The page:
Is it time to buy into the big four banks?
For many years, the big four banks in the Australian stock market have been considered good defensive stocks, but in recent years you would have to ask if this view has changed?
To understand this, we need to look at what has transpired with the big four banks in recent years. Would it surprise you to know that all four have been down over the last five years from 1 January 2015 to 31 December 2019? Westpac is the worst performer down 26 per cent, while NAB and ANZ are both down 23 per cent. CBA is the best performer, as it is only down around 6 per cent.
While these figures do not include dividends, they do shed some light on why our market has not performed that well over this period. And if we consider the events of the past few weeks, the returns get worse.
Given that the big four banks make up a significant weighting of the All Ordinaries Index, if they are falling then the market will struggle to rise. This may explain why our market took until July 2019 to rise above the GFC high set back in 2007. Given that the banks have been falling heavily, it is now most likely they are trading below their intrinsic value.
So is now the time to buy?
To answer this, there are two factors to consider. Firstly, the market is very nervous as to whether the worst is over, so jumping into stocks too early is a risk. Secondly, the dividend yield increases as prices fall, so some investors are beginning to view banks as an attractive investment.
We also know that interest rates have fallen and there is little to no benefit in holding cash. Right now, the argument for buying banks is increasing because unlike other stocks, banks have been falling for several years and eventually what goes down must go up, especially good quality stocks.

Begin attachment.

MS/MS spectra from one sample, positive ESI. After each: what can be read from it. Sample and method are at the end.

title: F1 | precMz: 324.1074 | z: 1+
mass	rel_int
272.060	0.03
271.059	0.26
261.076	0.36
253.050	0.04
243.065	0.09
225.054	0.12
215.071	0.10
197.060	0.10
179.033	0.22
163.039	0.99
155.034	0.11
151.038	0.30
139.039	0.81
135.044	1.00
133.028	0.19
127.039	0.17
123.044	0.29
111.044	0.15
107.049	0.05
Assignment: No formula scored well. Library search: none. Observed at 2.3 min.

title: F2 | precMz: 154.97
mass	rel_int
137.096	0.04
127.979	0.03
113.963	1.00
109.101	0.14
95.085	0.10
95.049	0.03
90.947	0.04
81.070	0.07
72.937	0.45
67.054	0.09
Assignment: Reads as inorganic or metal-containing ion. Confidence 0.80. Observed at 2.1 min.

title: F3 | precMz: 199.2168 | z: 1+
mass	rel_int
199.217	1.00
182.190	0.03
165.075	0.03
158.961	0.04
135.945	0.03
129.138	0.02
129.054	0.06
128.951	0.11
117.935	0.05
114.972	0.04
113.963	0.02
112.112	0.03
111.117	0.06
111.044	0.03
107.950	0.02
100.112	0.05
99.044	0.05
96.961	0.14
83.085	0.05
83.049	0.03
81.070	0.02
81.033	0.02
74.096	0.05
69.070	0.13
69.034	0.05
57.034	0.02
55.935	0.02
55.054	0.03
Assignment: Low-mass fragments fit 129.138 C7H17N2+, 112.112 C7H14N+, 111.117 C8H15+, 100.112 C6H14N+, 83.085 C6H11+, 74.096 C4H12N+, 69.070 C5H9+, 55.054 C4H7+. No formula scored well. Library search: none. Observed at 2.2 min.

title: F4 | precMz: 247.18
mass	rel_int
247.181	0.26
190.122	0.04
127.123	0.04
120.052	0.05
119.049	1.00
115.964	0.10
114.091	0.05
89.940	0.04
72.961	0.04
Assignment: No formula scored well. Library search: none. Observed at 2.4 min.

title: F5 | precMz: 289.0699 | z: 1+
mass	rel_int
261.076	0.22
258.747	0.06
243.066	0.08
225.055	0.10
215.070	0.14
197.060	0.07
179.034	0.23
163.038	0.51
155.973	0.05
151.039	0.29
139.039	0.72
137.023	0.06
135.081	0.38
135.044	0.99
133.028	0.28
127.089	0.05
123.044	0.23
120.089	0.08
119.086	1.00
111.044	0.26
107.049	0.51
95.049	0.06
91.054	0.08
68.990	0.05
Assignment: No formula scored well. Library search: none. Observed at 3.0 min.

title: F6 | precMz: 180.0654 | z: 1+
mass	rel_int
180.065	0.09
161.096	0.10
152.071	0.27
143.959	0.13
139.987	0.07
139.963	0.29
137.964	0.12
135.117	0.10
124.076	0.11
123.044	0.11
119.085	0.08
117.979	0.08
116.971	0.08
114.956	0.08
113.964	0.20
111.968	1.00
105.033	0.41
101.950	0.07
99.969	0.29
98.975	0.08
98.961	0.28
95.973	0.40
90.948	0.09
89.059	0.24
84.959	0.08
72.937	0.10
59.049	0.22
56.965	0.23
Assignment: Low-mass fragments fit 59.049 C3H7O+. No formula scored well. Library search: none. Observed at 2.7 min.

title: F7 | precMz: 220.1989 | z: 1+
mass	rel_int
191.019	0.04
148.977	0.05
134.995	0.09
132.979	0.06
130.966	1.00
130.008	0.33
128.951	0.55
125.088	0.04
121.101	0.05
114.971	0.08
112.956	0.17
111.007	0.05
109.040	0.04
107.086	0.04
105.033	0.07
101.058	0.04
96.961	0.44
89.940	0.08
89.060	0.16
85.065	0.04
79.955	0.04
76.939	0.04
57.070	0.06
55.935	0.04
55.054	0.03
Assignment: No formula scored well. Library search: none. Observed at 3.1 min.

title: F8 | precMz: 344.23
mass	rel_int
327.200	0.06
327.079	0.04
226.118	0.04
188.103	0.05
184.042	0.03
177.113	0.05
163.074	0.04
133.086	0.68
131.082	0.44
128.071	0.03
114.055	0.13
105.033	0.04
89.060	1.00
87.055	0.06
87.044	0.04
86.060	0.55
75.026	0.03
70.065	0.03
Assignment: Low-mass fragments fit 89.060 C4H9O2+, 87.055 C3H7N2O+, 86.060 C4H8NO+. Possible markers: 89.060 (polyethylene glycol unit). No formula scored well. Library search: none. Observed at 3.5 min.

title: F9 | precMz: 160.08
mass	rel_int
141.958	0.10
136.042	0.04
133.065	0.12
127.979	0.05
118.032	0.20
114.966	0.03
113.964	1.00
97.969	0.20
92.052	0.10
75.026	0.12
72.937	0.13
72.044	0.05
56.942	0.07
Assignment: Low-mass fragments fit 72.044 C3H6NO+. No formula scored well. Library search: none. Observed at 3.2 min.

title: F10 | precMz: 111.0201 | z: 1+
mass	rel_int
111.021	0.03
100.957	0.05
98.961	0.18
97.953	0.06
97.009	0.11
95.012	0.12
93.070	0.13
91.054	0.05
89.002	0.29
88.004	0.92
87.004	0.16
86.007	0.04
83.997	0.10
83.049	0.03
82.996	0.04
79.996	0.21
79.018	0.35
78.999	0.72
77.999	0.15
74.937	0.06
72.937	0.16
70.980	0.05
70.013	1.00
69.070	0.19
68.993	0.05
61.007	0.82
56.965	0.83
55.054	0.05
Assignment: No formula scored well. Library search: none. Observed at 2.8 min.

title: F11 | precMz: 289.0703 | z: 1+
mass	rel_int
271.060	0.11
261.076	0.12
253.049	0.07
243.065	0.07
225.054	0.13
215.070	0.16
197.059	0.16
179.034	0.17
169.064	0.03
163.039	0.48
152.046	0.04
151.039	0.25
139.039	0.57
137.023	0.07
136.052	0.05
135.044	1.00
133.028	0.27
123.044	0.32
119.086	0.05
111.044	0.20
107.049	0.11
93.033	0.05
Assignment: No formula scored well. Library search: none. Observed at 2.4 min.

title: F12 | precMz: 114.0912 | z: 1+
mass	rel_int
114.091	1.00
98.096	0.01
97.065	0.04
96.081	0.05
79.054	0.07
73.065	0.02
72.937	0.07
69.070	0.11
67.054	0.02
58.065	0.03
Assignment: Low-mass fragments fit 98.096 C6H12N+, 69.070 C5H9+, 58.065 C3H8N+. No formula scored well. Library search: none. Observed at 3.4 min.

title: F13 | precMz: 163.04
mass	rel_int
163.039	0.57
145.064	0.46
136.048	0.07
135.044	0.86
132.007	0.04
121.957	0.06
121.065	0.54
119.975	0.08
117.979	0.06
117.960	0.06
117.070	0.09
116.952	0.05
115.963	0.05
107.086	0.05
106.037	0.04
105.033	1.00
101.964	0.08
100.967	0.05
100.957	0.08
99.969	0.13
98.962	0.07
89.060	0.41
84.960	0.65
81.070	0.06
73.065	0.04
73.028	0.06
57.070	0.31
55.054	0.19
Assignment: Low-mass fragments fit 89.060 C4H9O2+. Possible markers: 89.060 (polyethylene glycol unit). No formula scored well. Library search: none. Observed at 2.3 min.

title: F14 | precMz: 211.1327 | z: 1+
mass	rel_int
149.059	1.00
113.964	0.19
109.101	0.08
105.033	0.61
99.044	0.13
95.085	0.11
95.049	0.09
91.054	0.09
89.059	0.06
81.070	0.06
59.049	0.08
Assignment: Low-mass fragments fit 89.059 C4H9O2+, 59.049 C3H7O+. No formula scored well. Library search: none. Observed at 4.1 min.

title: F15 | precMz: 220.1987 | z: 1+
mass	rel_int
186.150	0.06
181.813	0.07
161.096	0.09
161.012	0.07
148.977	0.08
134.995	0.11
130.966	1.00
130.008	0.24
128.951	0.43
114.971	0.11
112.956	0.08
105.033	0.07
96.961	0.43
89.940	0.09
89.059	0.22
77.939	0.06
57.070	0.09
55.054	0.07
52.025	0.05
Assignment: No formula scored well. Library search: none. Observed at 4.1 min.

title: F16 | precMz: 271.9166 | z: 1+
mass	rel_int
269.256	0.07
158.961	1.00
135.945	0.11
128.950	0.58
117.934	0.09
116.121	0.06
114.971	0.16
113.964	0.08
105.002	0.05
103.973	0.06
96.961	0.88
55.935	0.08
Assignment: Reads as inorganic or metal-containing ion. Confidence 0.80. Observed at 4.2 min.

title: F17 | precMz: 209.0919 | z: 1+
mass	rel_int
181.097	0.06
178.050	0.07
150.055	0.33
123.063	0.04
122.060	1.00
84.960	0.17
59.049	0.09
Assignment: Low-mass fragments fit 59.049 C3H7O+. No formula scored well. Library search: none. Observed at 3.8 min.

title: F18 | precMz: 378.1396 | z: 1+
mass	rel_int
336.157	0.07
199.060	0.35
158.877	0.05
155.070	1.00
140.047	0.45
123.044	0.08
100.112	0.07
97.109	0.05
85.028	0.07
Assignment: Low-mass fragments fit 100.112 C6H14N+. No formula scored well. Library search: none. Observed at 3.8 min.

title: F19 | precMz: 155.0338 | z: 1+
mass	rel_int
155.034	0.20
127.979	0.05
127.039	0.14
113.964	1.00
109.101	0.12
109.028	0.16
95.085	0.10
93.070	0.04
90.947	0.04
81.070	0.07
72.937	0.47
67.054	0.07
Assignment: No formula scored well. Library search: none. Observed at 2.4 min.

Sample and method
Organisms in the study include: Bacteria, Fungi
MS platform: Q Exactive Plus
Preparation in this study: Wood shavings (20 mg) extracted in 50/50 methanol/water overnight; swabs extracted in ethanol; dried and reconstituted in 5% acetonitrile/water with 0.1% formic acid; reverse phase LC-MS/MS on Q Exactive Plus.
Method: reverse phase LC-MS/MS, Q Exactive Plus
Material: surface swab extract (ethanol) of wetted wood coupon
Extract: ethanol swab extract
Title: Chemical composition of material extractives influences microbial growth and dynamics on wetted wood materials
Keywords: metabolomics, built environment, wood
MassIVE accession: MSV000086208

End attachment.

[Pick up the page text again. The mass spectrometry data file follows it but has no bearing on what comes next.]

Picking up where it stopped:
So while there may be further downside for these stocks, you could argue that the downside risk is low given how far and how long they have fallen. The upside potential for growth long term is certainly there, especially when you add in an attractive dividend.
My pick of the big four banks is CBA, followed by Westpac.
So what are the best and worst performing sectors this week?
Once again, it has been an interesting week on the Australian stock market as most stocks fell away, although there are some highlights with the best performing sector being Consumer Staples, which is up over 4 per cent so far followed by Utilities, which is just in the green, while the Materials sector is down 4 per cent.
Energy has been the worst performer for several weeks and is currently down over 27 per cent followed by Consumer Discretionary, which is down around 20 per cent while Information Technology is down around 18 per cent.
Looking at the top 100 stocks, the best performers include Spark Infrastructure and Fortescue Metals both of which are up over 10 per cent, followed by Resmed up around 9 per cent. As would be expected given the dramatic rise in demand for food with all of the panic buying, Woolworths and Coles were both strong performers up over 7 per cent so far this week.
Those at the bottom include Challenger down 50 per cent, while Flight Centre and Stockland are both down around 48 per cent. Worley, Scentre Group, Vicinity Centres and Oil Search are also down over 40 per cent this week.
So what's next for the Australian share market?
It is fair to say that the stock market has been in free fall with many investors rightly concerned about what to do. This week the market has fallen to the lows of four years ago and is still looking weak. That said, and I reiterate again, it is normal for the market to bounce and retest prior highs, therefore, we should see this occur any day now and for this to last over one or more weeks.
Last week I mentioned that there is strong support for the All Ordinaries Index at 5,171 points and as of writing it has traded below this level. While I did not expect this to happen, right now the market is not behaving normally, so we need to be patient, as opportunities to profit will come. In fact, the more the market falls now the bigger the move back up.
Again, investors are better off protecting their capital by not trying to bottom pick perceived cheap stocks and to wait for the dust to settle before making any decision to enter the market.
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